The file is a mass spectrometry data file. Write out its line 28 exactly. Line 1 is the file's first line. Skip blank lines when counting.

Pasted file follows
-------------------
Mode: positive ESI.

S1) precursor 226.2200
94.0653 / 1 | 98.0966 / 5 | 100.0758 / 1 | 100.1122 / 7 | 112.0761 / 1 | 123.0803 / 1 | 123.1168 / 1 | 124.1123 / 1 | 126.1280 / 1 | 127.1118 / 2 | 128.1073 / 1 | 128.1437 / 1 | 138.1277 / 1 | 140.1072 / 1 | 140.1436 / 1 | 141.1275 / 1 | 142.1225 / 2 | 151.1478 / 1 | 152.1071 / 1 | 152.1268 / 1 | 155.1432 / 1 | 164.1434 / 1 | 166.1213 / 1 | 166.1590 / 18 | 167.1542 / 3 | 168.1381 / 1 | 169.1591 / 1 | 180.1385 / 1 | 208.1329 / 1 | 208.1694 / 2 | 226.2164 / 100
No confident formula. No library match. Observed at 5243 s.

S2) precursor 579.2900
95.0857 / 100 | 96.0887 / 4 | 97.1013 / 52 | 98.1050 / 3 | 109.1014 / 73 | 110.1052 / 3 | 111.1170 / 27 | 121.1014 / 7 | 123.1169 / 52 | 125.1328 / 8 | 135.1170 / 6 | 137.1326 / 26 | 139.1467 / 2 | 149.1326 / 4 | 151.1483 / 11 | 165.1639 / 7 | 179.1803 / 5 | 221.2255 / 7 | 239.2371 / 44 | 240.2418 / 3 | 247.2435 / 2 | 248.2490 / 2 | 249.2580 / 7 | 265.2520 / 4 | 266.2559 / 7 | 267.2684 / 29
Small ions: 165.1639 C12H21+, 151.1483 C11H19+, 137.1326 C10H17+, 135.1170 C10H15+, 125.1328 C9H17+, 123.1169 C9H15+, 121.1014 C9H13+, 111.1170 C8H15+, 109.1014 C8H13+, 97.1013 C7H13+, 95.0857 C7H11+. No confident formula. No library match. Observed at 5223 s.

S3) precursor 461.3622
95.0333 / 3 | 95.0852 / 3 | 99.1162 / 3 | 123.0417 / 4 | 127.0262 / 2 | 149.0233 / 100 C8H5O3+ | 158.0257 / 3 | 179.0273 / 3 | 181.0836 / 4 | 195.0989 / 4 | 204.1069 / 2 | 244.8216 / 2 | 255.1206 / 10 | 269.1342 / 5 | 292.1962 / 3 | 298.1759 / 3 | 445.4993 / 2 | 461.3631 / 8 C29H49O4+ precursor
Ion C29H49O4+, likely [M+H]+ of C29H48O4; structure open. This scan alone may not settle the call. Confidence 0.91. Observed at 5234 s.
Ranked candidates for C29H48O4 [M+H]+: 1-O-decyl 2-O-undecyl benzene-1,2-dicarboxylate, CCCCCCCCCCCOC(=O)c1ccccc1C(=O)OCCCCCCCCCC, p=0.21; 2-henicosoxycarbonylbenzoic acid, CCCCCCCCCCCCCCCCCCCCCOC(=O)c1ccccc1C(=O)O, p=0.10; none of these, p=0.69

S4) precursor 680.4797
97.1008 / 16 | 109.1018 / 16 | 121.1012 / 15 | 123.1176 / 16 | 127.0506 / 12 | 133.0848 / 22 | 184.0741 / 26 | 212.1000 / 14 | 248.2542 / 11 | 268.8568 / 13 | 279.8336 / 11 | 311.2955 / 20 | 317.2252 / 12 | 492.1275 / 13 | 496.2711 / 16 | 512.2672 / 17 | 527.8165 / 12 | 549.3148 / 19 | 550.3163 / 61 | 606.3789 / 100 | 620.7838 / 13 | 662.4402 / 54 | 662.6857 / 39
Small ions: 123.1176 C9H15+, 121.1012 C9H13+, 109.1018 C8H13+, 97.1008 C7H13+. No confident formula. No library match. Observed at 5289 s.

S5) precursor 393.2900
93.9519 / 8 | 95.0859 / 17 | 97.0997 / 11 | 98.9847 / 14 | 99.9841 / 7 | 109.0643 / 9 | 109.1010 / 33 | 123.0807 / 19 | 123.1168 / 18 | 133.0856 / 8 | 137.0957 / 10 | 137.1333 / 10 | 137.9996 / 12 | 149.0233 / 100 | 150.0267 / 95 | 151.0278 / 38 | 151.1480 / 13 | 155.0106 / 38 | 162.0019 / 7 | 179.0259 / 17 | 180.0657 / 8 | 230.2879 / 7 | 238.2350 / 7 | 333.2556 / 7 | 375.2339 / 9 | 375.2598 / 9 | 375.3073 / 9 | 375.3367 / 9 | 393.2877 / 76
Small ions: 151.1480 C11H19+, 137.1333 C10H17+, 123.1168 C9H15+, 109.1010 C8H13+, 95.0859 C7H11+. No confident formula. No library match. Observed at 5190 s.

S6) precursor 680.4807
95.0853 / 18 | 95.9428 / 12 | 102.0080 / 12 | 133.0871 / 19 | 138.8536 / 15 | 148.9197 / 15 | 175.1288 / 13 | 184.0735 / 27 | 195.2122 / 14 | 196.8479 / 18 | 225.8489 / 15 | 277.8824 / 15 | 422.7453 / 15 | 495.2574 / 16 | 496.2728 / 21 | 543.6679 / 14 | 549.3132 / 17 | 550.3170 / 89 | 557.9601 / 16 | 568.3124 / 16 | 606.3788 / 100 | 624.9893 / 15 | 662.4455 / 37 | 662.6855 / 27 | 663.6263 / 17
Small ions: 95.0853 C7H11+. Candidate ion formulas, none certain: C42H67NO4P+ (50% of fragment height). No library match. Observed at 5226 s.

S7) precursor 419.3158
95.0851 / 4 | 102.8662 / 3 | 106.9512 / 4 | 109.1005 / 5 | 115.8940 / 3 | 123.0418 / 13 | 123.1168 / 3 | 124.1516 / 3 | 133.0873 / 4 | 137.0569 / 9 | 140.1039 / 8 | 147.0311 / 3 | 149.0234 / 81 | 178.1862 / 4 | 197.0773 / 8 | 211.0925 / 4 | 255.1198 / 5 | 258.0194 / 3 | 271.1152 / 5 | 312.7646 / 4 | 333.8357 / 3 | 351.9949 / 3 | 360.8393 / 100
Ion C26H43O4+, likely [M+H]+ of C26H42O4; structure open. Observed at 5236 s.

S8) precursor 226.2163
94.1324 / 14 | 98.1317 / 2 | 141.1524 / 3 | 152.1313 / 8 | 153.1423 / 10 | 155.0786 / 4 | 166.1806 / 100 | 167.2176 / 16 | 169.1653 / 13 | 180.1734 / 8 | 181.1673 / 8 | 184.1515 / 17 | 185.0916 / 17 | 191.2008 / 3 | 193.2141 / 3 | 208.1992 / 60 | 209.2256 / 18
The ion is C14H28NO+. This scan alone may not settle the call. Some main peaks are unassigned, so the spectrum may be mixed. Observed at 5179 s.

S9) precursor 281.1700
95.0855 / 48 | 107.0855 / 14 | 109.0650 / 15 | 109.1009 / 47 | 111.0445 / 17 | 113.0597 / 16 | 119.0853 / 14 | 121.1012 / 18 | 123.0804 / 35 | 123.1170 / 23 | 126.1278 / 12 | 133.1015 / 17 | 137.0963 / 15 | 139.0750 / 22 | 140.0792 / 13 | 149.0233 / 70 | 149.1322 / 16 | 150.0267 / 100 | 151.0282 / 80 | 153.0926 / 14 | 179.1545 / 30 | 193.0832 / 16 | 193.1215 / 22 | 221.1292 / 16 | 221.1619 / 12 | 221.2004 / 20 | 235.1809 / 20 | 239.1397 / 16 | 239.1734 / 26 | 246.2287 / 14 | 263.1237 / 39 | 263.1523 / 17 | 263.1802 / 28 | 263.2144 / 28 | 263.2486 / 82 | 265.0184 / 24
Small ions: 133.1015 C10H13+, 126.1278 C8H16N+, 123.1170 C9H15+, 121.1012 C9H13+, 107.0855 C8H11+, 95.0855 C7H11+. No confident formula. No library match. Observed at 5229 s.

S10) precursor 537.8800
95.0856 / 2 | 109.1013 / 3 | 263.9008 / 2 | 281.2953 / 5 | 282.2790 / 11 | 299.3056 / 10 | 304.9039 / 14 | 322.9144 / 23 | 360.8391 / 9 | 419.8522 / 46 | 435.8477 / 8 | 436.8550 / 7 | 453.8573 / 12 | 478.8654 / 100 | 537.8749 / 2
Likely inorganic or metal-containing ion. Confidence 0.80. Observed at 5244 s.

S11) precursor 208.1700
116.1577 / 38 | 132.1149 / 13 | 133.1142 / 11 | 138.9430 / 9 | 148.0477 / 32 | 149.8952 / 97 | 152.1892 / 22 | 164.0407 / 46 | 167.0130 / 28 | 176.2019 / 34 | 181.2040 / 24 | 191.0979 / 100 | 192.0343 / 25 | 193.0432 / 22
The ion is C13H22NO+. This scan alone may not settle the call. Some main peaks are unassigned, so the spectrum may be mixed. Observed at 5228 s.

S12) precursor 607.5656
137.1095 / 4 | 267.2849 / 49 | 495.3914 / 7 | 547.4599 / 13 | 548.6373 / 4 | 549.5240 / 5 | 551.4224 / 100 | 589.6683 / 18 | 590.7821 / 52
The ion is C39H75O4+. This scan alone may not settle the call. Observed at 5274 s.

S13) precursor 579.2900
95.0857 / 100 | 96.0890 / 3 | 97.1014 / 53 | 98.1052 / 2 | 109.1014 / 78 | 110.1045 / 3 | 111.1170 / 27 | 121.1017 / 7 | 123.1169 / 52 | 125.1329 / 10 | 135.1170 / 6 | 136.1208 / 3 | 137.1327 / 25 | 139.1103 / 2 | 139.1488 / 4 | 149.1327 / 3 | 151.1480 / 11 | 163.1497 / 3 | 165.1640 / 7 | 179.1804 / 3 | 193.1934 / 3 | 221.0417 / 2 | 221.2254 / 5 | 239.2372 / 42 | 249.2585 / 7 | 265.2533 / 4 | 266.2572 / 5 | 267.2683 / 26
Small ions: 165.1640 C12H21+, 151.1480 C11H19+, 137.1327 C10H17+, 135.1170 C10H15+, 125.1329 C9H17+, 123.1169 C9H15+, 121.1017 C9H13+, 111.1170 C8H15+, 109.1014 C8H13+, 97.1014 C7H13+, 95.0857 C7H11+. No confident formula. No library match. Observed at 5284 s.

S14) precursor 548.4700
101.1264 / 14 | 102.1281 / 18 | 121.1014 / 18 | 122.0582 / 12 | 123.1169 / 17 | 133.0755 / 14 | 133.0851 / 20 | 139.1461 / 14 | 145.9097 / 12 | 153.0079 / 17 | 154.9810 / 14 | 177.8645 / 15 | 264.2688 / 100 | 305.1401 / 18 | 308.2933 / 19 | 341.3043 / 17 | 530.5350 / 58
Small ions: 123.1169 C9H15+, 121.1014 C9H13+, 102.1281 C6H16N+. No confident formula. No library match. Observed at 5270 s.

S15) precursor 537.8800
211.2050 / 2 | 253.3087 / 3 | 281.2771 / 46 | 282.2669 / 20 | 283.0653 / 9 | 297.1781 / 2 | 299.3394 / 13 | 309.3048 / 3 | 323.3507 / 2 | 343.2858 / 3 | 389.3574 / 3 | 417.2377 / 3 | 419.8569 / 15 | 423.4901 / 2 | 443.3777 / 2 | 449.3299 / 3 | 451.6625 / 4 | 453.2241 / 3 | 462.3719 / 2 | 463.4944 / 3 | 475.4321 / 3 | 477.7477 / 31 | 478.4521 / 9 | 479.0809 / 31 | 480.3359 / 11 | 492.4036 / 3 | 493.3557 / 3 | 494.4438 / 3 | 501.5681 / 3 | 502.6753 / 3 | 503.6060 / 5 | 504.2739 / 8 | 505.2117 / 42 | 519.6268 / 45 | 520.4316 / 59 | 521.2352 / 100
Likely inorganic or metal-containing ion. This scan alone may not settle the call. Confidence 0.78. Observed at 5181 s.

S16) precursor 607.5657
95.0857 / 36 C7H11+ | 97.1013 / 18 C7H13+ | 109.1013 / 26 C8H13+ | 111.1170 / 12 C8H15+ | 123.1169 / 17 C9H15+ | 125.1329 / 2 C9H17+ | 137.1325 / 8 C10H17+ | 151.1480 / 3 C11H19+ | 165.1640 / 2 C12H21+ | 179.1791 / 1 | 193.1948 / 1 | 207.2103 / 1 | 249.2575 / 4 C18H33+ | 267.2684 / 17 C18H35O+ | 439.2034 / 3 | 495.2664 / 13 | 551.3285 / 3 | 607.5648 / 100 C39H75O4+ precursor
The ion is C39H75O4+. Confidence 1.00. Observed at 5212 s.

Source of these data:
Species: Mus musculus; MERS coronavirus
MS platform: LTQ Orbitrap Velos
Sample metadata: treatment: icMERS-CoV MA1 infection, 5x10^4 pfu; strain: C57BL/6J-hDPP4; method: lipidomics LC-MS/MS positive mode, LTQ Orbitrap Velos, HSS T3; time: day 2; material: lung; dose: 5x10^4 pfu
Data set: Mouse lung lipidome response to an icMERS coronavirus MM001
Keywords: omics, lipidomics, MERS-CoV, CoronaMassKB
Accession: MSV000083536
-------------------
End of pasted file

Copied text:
95.0855 / 48 | 107.0855 / 14 | 109.0650 / 15 | 109.1009 / 47 | 111.0445 / 17 | 113.0597 / 16 | 119.0853 / 14 | 121.1012 / 18 | 123.0804 / 35 | 123.1170 / 23 | 126.1278 / 12 | 133.1015 / 17 | 137.0963 / 15 | 139.0750 / 22 | 140.0792 / 13 | 149.0233 / 70 | 149.1322 / 16 | 150.0267 / 100 | 151.0282 / 80 | 153.0926 / 14 | 179.1545 / 30 | 193.0832 / 16 | 193.1215 / 22 | 221.1292 / 16 | 221.1619 / 12 | 221.2004 / 20 | 235.1809 / 20 | 239.1397 / 16 | 239.1734 / 26 | 246.2287 / 14 | 263.1237 / 39 | 263.1523 / 17 | 263.1802 / 28 | 263.2144 / 28 | 263.2486 / 82 | 265.0184 / 24